Edit on GitHub


Technical specification of the Nelua language.

This page is under construction and very incomplete.

1 - Introduction

Nelua is a minimal, simple, efficient, statically typed, compiled, meta programmable, safe and extensible systems programming language with a Lua flavor.

Nelua is designed for performance sensitive applications, like real-time applications and game engines. It has syntax and semantics similar to Lua, but is designed to be able to work with optional garbage collection, type notations and free from an interpreter.

Nelua uses ahead of time compilation to compile to optimized native binaries and is meta programmable at compile-time using Lua, making possible to specialize static code at compile-time with ease to create efficient applications.

Nelua has two choices for memory management, it’s the developer choice to use garbage collection or manual memory management depending on his use case. By default the garbage collection enabled, to make the language more familiar and easy to use for users coming from Lua.

Nelua compiler is written in Lua, this makes Nelua extensible, thus programmers may add new extensions to the language at compile time using its Lua preprocessor, such as new grammars, AST definitions, semantics, type checkers, code generation and behaviors to the compiler.

Nelua permits mixing two approaches when coding, a more low-level approach using specific Nelua’s idioms, such as type notations, efficient data structures (records, static arrays), manual memory management and pointers, which makes the performance efficient as C. Or a more high-level approach using Lua’s idioms, such as tables, metatables and untyped variables, which makes the compiler uses a runtime library to provide the dynamic functionality.

Nelua compiles to C first then to the target native binary.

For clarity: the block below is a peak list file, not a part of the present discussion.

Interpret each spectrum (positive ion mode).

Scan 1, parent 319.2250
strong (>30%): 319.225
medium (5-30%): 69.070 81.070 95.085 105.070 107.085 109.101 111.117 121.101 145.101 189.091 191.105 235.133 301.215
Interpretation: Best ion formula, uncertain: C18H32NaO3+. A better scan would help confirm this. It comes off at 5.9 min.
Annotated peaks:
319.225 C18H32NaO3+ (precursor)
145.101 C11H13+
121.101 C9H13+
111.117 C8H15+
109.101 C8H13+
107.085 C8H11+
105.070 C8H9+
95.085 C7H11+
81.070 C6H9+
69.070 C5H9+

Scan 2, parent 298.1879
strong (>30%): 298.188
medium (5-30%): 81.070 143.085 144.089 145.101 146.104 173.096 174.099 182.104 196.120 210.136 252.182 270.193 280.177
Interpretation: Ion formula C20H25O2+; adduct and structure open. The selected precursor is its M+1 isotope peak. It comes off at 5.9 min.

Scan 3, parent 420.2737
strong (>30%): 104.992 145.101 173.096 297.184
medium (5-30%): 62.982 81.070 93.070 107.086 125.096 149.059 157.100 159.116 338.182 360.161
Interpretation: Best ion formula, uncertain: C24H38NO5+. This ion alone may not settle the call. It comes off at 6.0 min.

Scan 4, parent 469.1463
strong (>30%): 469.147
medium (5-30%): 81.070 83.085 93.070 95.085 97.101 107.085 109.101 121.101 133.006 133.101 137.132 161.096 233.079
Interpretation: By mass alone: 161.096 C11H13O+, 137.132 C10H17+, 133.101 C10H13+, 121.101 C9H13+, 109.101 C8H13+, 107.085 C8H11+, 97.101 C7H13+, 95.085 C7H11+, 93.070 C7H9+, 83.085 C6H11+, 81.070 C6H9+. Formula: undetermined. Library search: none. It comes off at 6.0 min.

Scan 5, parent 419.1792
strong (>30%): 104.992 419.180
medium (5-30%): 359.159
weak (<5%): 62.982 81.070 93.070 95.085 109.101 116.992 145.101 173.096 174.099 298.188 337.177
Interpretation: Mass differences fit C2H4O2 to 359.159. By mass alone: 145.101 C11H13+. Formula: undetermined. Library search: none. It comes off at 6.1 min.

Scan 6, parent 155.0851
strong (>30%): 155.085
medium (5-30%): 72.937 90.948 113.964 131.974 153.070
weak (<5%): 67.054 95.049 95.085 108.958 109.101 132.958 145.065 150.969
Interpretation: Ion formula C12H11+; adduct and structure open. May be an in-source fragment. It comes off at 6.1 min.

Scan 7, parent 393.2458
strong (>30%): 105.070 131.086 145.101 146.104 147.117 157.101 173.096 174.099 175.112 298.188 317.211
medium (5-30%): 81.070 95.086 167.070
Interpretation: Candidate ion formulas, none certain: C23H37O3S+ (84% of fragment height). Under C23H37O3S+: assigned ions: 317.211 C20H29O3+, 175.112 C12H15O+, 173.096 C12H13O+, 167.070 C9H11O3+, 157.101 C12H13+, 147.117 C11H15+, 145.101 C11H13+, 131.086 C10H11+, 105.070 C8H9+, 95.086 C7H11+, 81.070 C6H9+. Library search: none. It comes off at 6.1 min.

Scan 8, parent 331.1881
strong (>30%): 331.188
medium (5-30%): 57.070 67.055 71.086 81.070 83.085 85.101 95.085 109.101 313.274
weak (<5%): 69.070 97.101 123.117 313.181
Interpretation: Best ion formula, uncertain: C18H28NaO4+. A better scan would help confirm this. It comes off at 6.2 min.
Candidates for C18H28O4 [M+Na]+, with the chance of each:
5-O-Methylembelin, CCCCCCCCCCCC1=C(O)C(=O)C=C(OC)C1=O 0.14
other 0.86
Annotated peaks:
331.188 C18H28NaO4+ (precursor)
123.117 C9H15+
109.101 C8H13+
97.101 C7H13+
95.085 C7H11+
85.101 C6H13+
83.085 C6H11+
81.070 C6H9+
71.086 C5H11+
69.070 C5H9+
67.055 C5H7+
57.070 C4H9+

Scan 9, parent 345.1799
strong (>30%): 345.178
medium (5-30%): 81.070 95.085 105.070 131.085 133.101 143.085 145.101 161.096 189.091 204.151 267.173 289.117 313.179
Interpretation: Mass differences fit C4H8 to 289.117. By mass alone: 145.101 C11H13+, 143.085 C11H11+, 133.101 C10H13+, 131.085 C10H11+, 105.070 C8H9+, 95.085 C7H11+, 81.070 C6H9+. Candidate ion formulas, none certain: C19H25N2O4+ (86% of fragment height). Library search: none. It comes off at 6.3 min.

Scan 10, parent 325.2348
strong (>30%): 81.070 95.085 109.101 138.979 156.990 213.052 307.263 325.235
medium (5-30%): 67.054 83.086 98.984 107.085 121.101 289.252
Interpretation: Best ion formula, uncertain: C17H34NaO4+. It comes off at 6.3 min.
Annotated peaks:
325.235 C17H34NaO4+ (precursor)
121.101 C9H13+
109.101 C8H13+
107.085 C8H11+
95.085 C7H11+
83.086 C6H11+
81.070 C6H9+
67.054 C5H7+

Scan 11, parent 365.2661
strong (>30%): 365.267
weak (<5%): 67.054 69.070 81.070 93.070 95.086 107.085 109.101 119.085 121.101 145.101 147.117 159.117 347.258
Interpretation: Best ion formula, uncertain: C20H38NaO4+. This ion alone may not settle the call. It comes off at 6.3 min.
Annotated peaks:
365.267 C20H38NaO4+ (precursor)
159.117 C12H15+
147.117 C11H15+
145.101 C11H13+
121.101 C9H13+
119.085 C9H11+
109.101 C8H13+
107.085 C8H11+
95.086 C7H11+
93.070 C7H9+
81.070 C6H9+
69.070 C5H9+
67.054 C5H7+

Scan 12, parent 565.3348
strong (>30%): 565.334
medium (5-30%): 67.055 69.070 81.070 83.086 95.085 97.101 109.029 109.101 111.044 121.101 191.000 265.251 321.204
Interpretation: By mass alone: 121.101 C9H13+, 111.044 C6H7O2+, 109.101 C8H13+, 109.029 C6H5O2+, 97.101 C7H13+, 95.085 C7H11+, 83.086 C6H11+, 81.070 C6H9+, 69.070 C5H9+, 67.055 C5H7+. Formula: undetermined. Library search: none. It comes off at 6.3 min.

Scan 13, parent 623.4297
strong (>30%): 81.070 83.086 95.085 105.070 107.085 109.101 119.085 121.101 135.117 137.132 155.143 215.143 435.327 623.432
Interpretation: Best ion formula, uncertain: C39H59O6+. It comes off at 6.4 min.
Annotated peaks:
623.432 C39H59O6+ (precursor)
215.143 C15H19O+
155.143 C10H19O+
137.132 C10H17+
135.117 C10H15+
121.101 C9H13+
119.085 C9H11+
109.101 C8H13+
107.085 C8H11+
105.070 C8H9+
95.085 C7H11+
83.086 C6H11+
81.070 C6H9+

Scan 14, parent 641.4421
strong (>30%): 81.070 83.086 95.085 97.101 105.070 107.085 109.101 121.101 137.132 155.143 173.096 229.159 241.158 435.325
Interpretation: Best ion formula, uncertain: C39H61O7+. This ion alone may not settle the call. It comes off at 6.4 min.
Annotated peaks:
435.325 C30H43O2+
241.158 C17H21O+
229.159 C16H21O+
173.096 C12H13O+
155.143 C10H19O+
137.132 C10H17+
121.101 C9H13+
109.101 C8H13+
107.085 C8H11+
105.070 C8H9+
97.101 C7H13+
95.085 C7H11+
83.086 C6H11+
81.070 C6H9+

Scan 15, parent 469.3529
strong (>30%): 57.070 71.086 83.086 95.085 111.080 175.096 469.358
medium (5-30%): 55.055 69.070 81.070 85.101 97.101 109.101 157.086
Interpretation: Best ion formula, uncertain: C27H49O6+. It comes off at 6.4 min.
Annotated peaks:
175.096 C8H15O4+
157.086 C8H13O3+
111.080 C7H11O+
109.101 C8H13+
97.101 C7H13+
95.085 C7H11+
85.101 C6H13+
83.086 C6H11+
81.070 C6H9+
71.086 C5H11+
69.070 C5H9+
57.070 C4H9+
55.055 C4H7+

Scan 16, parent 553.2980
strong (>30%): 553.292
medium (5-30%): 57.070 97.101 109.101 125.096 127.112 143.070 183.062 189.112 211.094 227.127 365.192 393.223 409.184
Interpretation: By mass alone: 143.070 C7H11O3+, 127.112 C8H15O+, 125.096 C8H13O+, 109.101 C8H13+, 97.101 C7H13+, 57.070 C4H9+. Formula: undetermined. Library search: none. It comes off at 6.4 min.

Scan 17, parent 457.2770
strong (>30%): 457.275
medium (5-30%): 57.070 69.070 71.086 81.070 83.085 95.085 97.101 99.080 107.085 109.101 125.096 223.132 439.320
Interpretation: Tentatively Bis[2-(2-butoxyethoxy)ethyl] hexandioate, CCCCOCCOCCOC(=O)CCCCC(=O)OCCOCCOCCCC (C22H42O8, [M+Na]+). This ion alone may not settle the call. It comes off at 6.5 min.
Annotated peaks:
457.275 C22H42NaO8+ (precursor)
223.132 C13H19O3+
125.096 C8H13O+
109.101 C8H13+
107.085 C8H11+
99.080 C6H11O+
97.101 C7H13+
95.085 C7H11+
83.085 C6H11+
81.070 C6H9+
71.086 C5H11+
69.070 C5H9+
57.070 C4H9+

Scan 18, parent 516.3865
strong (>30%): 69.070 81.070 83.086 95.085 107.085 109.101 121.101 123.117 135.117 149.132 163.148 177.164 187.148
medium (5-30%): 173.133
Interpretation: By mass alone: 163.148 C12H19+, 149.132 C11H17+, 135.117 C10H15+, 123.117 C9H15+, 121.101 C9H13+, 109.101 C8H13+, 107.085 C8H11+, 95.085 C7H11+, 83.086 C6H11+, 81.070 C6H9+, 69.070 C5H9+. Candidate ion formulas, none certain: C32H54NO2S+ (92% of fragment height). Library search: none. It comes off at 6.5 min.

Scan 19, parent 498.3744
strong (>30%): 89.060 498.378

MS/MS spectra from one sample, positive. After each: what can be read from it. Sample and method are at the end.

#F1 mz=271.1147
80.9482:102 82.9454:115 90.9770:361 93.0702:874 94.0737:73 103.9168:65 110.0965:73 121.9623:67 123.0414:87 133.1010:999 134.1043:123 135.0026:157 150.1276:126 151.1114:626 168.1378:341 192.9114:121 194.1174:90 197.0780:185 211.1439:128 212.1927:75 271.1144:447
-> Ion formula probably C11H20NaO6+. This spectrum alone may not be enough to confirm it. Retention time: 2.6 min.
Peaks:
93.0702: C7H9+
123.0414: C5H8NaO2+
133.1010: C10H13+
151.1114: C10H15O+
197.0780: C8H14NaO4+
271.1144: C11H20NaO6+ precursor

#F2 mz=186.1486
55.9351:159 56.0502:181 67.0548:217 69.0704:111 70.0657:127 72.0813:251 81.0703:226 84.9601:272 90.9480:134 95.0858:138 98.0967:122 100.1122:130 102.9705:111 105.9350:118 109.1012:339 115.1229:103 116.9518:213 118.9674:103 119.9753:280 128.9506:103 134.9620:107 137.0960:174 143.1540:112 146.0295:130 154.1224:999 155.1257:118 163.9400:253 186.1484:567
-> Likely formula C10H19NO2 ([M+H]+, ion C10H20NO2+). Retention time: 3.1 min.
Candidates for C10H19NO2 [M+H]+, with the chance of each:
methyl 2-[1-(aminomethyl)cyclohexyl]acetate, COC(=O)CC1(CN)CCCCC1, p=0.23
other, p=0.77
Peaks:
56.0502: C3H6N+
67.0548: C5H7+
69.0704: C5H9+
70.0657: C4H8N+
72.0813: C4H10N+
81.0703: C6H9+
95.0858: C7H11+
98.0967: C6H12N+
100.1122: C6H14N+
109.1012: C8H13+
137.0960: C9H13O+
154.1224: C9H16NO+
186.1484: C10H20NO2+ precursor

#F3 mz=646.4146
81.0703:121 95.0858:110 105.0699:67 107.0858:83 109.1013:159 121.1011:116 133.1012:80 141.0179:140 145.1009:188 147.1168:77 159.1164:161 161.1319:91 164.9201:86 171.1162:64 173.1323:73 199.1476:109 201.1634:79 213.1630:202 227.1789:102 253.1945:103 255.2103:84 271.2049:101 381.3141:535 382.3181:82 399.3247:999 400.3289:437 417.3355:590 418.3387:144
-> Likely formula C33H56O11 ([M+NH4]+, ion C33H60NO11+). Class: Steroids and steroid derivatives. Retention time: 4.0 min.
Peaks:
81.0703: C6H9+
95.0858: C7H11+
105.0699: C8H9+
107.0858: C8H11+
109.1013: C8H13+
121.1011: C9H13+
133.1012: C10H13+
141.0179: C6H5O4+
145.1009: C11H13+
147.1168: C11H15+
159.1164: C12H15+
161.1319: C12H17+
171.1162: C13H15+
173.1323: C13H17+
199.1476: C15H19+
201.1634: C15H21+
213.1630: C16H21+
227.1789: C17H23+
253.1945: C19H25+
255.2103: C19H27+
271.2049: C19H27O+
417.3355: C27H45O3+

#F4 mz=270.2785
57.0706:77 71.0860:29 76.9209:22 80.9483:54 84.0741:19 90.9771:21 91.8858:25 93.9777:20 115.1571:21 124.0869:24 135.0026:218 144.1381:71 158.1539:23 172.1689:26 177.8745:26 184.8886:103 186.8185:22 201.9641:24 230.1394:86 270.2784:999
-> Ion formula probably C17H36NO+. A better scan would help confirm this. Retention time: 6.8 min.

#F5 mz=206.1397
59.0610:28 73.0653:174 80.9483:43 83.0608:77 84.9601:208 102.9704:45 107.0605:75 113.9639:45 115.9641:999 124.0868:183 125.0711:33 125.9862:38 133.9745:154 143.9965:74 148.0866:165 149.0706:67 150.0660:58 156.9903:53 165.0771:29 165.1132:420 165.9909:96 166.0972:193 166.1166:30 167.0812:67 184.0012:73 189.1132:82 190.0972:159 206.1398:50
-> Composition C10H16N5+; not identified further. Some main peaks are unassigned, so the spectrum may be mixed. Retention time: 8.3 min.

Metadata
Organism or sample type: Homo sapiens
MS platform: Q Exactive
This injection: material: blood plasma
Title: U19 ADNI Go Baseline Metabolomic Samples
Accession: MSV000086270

Nelua stands for Native Extensible Lua.

2 - Basic Notions

This section describes the basic notions of the language.

2.1 - Symbols, Variables and Types


2.2 - Records


2.2 - Memory Management


2.2.1 - Garbage Collection


2.2.2 - Manual Management


3 - The Language

This section describes the lexis, the syntax, and the semantics of Nelua. In other words, this section describes which tokens are valid, how they can be combined, and what their combinations mean.

3.1 - Lexical Conventions

Nelua like Lua is a free-form language. It ignores spaces and comments between lexical elements (tokens), except as delimiters between two tokens. In source code, Nelua recognizes as spaces the standard ASCII whitespace characters space, form feed, newline, carriage return, horizontal tab and vertical tab.

Names (also called identifiers) in Nelua can be any string of Latin letters, UTF-8 unicode character, digits and underscores, not beginning with a digit and not being a reserved word. Identifiers are used to name symbols, variables, types, table fields and labels.

The following same keywords from Lua are reserved and cannot be used as names:

and       break     do        else      elseif    end
false     for       function  goto      if        in
local     nil       not       or        repeat    return
then      true      until     while

Plus the following keywords:

case      continue  defer     global    switch

Nelua is a case-sensitive language, for example and is a reserved word, but And and AND are two different valid names. As a convention, programs should avoid creating names that start with an underscore followed by uppercase letters (such as _VERSION).

The following strings denote tokens used in the Nelua syntax:

Token Name Usage
( ) parenthesis function calls, enclosing expressions
[ ] square brackets array indexing
{ } curly braces list initialization
< > angle brackets binary comparisons, symbol annotations
[[ ]], [=[ ]=], … double brackets multi lining (comments, strings or preprocessor)
# hash length operation
## double hash preprocessor
#[ ]# hashed square brackets preprocessor expression
#| |# hashed vertical bars preprocessor name expression
. dot field index
.. double dots concatenation
... ellipsis variable arguments
: colon method index
:: double colon label definition
, comma separator
; semicolon separator, statement separator
" double quote string quoting
' single quote alternative string quoting
+ plus addition
- minus negation, subtraction
-- double minus comment
* asterisk multiplication, pointer expression
/ slash division
// double slash floor division
% percent modulo
^ caret exponentiation
& ampersand bitwise AND, reference operation
$ dollar dereference operation
@ at type expression
? question mark optional type expression
| vertical bar bitwise OR
= equals assignment
== double equals equality comparison
~ tilde bitwise not
~= tilde + equals not equal
< left angle bracket less
<< double left angle bracket bitwise left shift
<= left angle bracket + equals less than
> right angle bracket greater
>> double right angle bracket bitwise right shift
>= right angle bracket + equals greater than

3.2 - Symbols


3.3 - Statements


3.4 - Expressions


4 - Meta Programming


5 - The Compiler


6 - The Standard Libraries


Draft »